Target more than doubles its organic offerings and cleans up labels and packaging
- Target's Corporate Responsibility Report highlighted several company advancements in the sustainable grocery space, according to Progressive Grocer. The retailer reported a 139% increase in organic offerings, and 162 new sustainable packaging designs that both incorporate more recycled material and are recyclable.
- The big box retailer also cited 68% completion of its goal to remove all artificial preservatives, flavors, sweeteners and colors from private label children's products — like macaroni and cheese and fruit snacks — by 2018. Target has also expanded its Archer Farms coffee portfolio to include 21 more direct trade options.
- “We’re committed to making our business economically, environmentally and socially sustainable," Jennifer Silberman, Target’s VP for corporate social responsibility, told Progressive Grocer. “And beyond that, we have an opportunity to transform the guest experience beyond the register in a way that unlocks long-term business value. With the power of our team, and our scale as one of the country’s largest retailers, we hope to be a catalyst for change across the industry.”
Target has struggled to grow its grocery business, plagued by perishable food losses that experts estimate are higher than the industry average. As a result, the big box retailer has created dedicated grocery teams trained to specifically oversee packaged and fresh food and better interact with shoppers who enter the grocery section of the store.
And while Target claims it isn't aiming to compete with Walmart and Amazon in grocery — the category only accounts for one-fifth of the retailer's yearly sales — this report reflects the investments it continues to make in the space.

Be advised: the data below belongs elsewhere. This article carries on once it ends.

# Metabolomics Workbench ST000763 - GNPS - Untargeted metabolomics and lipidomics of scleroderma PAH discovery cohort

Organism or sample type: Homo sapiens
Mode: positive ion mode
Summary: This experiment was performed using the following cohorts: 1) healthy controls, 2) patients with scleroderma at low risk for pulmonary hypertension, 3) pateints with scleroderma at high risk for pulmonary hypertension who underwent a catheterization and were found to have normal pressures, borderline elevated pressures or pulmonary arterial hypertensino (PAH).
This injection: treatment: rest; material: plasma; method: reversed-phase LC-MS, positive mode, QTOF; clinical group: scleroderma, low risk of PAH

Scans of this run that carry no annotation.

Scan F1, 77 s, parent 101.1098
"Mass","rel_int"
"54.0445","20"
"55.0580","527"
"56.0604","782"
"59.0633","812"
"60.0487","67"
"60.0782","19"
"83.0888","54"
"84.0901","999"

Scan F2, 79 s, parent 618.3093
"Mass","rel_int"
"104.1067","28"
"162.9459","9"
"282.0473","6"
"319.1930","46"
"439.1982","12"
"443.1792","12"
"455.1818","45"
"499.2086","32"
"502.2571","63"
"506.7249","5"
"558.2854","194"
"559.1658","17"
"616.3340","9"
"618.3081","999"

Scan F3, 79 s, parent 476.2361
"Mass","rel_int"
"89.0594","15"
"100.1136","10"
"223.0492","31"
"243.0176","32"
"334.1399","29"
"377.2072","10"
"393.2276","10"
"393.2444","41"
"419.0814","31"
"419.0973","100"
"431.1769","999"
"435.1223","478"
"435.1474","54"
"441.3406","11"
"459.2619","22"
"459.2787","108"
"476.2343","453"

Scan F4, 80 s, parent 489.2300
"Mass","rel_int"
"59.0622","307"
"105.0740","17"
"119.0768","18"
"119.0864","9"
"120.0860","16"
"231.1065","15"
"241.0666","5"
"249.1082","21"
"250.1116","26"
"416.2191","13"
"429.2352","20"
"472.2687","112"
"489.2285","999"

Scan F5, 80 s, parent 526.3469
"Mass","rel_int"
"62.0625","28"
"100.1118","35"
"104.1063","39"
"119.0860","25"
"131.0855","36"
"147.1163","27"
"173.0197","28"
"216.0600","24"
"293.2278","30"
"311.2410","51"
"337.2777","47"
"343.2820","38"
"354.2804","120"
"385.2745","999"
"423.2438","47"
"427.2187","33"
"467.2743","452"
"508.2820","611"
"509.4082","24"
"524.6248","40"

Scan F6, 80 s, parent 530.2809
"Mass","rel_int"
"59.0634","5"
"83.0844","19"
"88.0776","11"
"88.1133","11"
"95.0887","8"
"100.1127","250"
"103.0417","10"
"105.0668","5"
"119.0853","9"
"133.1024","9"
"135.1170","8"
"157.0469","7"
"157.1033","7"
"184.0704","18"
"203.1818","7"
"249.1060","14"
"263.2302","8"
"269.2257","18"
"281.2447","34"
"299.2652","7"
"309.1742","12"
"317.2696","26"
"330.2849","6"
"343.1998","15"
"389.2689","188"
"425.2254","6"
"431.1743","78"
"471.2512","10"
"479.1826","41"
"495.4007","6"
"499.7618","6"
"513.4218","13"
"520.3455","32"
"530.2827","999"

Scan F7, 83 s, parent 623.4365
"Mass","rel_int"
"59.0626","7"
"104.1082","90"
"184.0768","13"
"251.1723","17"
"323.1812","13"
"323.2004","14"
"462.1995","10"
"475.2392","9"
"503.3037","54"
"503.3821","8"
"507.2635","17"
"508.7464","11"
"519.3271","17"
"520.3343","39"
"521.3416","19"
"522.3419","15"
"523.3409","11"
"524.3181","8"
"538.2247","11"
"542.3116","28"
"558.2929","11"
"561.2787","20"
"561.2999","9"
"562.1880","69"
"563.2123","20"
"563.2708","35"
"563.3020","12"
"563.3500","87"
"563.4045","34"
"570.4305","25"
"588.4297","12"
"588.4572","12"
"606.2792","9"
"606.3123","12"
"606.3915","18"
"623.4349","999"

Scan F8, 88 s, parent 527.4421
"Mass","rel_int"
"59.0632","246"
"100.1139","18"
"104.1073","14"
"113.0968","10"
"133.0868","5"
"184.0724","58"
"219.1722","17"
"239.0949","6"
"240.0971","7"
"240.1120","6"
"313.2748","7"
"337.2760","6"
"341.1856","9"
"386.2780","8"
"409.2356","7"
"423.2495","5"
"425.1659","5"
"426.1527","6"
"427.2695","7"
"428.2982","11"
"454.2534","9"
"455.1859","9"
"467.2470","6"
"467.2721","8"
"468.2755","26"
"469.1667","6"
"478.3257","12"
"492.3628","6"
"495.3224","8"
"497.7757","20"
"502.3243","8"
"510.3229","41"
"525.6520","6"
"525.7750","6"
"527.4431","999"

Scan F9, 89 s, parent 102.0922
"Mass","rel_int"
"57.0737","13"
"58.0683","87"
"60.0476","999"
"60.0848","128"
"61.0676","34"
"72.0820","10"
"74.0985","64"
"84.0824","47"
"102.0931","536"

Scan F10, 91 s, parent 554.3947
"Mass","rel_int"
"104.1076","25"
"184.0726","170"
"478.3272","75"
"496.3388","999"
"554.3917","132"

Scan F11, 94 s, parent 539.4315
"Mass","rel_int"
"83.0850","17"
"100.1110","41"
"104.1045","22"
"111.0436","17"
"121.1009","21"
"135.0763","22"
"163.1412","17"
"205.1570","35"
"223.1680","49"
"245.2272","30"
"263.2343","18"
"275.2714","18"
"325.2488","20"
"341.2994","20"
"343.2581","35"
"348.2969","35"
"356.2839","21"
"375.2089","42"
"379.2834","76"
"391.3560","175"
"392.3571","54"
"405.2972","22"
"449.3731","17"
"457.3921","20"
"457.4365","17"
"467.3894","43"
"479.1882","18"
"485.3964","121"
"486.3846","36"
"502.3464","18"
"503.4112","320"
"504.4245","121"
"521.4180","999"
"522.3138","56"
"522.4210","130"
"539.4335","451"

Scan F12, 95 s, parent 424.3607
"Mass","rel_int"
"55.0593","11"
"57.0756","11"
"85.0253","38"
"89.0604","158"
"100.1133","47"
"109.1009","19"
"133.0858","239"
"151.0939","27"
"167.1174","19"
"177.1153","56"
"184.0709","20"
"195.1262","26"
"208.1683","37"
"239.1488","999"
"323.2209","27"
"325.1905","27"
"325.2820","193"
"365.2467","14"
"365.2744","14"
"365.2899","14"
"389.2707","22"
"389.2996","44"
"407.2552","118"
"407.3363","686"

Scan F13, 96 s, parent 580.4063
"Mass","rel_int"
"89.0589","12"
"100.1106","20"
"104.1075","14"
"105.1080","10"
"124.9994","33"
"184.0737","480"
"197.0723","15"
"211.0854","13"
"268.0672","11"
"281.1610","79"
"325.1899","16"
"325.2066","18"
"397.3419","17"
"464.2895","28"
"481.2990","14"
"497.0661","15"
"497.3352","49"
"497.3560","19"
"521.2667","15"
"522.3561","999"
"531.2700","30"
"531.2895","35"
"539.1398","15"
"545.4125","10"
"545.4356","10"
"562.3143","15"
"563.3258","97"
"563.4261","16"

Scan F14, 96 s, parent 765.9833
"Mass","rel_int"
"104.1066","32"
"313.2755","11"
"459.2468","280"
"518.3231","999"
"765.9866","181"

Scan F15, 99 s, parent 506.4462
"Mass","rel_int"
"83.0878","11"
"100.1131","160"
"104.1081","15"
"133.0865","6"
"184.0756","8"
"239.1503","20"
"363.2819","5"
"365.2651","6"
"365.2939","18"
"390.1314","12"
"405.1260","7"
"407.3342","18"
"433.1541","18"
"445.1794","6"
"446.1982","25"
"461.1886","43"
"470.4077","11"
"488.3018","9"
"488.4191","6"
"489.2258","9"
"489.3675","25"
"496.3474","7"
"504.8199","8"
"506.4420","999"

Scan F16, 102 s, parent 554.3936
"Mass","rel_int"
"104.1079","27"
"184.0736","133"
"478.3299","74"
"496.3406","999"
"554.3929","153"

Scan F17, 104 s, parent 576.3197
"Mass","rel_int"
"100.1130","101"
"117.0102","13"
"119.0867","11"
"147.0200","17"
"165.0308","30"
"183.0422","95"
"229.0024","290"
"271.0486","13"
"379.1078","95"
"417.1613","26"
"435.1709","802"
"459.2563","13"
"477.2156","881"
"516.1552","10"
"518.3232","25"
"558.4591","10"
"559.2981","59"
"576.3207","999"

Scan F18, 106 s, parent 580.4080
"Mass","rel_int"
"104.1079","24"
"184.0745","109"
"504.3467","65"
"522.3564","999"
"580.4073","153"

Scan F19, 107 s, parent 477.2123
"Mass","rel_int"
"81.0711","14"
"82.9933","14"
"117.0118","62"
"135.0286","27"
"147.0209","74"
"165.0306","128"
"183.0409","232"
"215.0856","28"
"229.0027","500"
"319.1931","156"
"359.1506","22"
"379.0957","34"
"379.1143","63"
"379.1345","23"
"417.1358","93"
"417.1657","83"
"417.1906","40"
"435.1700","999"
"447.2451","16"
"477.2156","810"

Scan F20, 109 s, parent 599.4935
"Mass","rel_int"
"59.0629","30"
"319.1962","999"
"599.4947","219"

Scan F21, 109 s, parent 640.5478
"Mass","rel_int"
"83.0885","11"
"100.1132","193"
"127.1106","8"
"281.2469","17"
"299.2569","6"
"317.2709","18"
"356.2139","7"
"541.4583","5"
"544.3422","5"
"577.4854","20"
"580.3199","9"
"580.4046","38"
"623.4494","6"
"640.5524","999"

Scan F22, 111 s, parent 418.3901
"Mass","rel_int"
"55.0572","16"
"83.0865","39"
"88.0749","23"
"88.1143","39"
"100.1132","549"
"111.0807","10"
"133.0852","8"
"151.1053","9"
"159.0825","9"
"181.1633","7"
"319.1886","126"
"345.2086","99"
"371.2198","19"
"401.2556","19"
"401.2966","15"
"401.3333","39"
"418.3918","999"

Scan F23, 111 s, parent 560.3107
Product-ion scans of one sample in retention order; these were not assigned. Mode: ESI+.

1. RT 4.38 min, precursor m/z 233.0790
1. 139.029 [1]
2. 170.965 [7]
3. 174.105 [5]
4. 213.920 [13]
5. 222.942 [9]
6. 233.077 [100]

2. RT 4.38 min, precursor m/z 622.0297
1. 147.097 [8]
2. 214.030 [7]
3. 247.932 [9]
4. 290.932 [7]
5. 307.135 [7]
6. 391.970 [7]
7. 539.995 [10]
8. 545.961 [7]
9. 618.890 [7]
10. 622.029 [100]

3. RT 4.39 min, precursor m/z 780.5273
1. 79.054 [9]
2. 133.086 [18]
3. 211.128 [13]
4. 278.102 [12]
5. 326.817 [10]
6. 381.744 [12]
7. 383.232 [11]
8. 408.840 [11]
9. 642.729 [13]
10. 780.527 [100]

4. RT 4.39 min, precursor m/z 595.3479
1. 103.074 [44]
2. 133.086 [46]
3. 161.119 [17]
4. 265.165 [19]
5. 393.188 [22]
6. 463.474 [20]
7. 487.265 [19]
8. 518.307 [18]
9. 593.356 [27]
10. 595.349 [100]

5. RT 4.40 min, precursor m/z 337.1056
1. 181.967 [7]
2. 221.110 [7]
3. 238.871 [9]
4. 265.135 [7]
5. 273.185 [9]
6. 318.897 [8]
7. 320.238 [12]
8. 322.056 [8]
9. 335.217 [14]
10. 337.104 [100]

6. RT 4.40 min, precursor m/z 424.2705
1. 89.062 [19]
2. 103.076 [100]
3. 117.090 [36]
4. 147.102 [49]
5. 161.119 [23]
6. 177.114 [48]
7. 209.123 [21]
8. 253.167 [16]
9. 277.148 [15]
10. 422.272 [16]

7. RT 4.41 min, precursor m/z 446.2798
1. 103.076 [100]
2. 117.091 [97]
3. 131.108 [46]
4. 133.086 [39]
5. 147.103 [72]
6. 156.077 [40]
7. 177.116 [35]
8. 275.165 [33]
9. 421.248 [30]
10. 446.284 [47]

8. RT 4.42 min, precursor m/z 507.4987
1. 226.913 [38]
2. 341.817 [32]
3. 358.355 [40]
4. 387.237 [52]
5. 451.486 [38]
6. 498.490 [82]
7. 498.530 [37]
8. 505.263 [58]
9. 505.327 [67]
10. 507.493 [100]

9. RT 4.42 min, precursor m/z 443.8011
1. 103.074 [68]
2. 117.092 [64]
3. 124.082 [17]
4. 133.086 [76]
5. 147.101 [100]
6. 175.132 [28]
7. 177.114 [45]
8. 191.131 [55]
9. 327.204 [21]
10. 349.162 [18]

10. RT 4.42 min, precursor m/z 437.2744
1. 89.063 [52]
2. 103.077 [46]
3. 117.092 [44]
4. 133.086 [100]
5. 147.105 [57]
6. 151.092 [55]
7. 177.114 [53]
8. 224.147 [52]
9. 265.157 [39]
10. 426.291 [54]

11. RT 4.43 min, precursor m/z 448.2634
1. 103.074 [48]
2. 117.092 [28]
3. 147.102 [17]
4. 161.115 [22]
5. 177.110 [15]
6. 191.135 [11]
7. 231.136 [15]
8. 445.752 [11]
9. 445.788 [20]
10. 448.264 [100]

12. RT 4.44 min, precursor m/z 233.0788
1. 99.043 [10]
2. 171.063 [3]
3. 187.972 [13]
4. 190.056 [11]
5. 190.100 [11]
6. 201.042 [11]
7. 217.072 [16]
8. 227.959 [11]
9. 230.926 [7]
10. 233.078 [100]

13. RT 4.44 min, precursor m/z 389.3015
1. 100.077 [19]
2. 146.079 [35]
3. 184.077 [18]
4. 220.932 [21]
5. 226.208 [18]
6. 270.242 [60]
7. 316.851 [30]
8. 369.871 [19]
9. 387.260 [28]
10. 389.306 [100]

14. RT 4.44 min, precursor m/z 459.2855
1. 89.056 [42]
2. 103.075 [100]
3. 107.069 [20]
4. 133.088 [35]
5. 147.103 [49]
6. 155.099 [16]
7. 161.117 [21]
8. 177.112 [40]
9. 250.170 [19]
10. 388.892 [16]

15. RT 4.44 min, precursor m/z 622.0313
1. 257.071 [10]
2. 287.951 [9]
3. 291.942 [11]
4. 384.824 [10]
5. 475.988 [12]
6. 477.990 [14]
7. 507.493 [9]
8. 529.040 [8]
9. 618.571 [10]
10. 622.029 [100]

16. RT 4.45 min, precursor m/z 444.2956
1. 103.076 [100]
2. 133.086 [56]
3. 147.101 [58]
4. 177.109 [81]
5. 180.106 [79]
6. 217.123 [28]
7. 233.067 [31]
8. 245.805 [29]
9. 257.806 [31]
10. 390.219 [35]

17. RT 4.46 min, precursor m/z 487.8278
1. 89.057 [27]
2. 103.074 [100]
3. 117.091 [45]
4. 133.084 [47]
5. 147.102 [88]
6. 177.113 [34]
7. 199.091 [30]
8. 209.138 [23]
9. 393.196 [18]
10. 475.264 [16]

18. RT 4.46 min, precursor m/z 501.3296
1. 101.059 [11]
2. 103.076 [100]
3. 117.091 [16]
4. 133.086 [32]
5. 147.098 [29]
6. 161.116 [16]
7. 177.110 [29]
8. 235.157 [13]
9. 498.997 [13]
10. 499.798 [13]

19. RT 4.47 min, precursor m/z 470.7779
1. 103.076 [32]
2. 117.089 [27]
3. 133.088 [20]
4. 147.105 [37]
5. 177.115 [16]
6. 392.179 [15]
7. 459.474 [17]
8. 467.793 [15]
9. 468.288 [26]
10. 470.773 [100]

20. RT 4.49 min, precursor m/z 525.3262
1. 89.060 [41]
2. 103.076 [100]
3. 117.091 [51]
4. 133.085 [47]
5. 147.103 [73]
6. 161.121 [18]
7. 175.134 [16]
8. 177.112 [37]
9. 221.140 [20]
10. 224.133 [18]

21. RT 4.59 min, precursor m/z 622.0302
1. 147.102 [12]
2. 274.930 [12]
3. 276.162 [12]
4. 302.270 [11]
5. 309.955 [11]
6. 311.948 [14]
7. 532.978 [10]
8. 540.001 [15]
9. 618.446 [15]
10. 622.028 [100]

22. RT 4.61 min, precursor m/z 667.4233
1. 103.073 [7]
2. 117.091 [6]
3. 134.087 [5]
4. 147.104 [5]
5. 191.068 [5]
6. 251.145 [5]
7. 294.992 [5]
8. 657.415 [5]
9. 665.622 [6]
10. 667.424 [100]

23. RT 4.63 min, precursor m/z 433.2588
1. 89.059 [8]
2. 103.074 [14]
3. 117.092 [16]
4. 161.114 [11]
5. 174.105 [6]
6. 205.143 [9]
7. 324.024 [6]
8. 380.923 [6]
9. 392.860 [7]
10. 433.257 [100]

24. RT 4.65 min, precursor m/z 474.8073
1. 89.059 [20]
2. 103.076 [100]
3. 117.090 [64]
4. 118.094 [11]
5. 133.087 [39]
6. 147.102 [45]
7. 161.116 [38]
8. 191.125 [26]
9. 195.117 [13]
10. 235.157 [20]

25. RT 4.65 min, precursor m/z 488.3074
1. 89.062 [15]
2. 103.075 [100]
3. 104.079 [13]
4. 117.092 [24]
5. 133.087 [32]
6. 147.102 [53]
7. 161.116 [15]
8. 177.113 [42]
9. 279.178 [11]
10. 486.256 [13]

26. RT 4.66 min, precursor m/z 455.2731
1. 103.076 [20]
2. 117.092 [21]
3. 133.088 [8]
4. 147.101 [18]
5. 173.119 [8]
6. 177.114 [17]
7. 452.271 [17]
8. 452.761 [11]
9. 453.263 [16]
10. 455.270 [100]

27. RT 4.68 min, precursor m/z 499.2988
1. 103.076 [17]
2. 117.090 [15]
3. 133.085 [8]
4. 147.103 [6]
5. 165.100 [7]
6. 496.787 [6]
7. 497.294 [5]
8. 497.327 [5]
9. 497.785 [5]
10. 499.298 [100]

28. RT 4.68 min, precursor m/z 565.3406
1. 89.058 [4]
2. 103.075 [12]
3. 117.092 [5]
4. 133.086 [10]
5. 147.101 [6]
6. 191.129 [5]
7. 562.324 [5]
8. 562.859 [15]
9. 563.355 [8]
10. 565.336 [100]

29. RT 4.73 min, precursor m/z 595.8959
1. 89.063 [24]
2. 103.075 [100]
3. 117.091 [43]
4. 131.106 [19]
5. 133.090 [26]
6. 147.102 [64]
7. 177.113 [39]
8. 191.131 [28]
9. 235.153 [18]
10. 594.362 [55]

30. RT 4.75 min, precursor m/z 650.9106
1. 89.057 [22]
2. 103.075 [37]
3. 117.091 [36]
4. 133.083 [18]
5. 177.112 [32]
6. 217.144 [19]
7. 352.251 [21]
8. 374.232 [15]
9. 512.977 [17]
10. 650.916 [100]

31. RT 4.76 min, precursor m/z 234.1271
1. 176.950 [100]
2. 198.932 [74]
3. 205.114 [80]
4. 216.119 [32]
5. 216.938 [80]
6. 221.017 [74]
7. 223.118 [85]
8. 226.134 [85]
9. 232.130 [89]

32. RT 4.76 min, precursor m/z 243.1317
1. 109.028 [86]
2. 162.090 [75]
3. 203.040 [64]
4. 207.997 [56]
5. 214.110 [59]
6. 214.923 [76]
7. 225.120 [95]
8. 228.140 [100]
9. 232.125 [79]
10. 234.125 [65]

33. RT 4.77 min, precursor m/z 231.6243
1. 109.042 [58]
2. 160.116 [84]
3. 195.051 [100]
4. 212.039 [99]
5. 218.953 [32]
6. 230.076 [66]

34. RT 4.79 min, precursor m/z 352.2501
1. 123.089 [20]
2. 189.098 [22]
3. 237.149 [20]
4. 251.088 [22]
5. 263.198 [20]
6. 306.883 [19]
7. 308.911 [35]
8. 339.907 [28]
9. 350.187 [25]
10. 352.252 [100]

In March, Target appointed Jeff Burt, former president of the Fred Meyer division of Kroger, as senior vice president of grocery, fresh food and beverage. Burt officially joined the company on April 10, and pledged to work to create differentiated shopper experiences through a curated assortment of products and prices.
It will be interesting to see if the retailer's changes to its private label formulas drive more consumer purchases in its food department. A 139% increase in organic offerings is a large change, especially as demand for all things organic continues to grow in the mainstream. Clean labels are also at the top of consumer wish lists, and most are willing to pay more for products free from artificial ingredients.
Only time will tell if initiatives like this will be enough to differentiate Target from competitors and lure more shoppers to its grocery aisle — a task even more challenging in the wake of the Amazon-Whole Foods deal.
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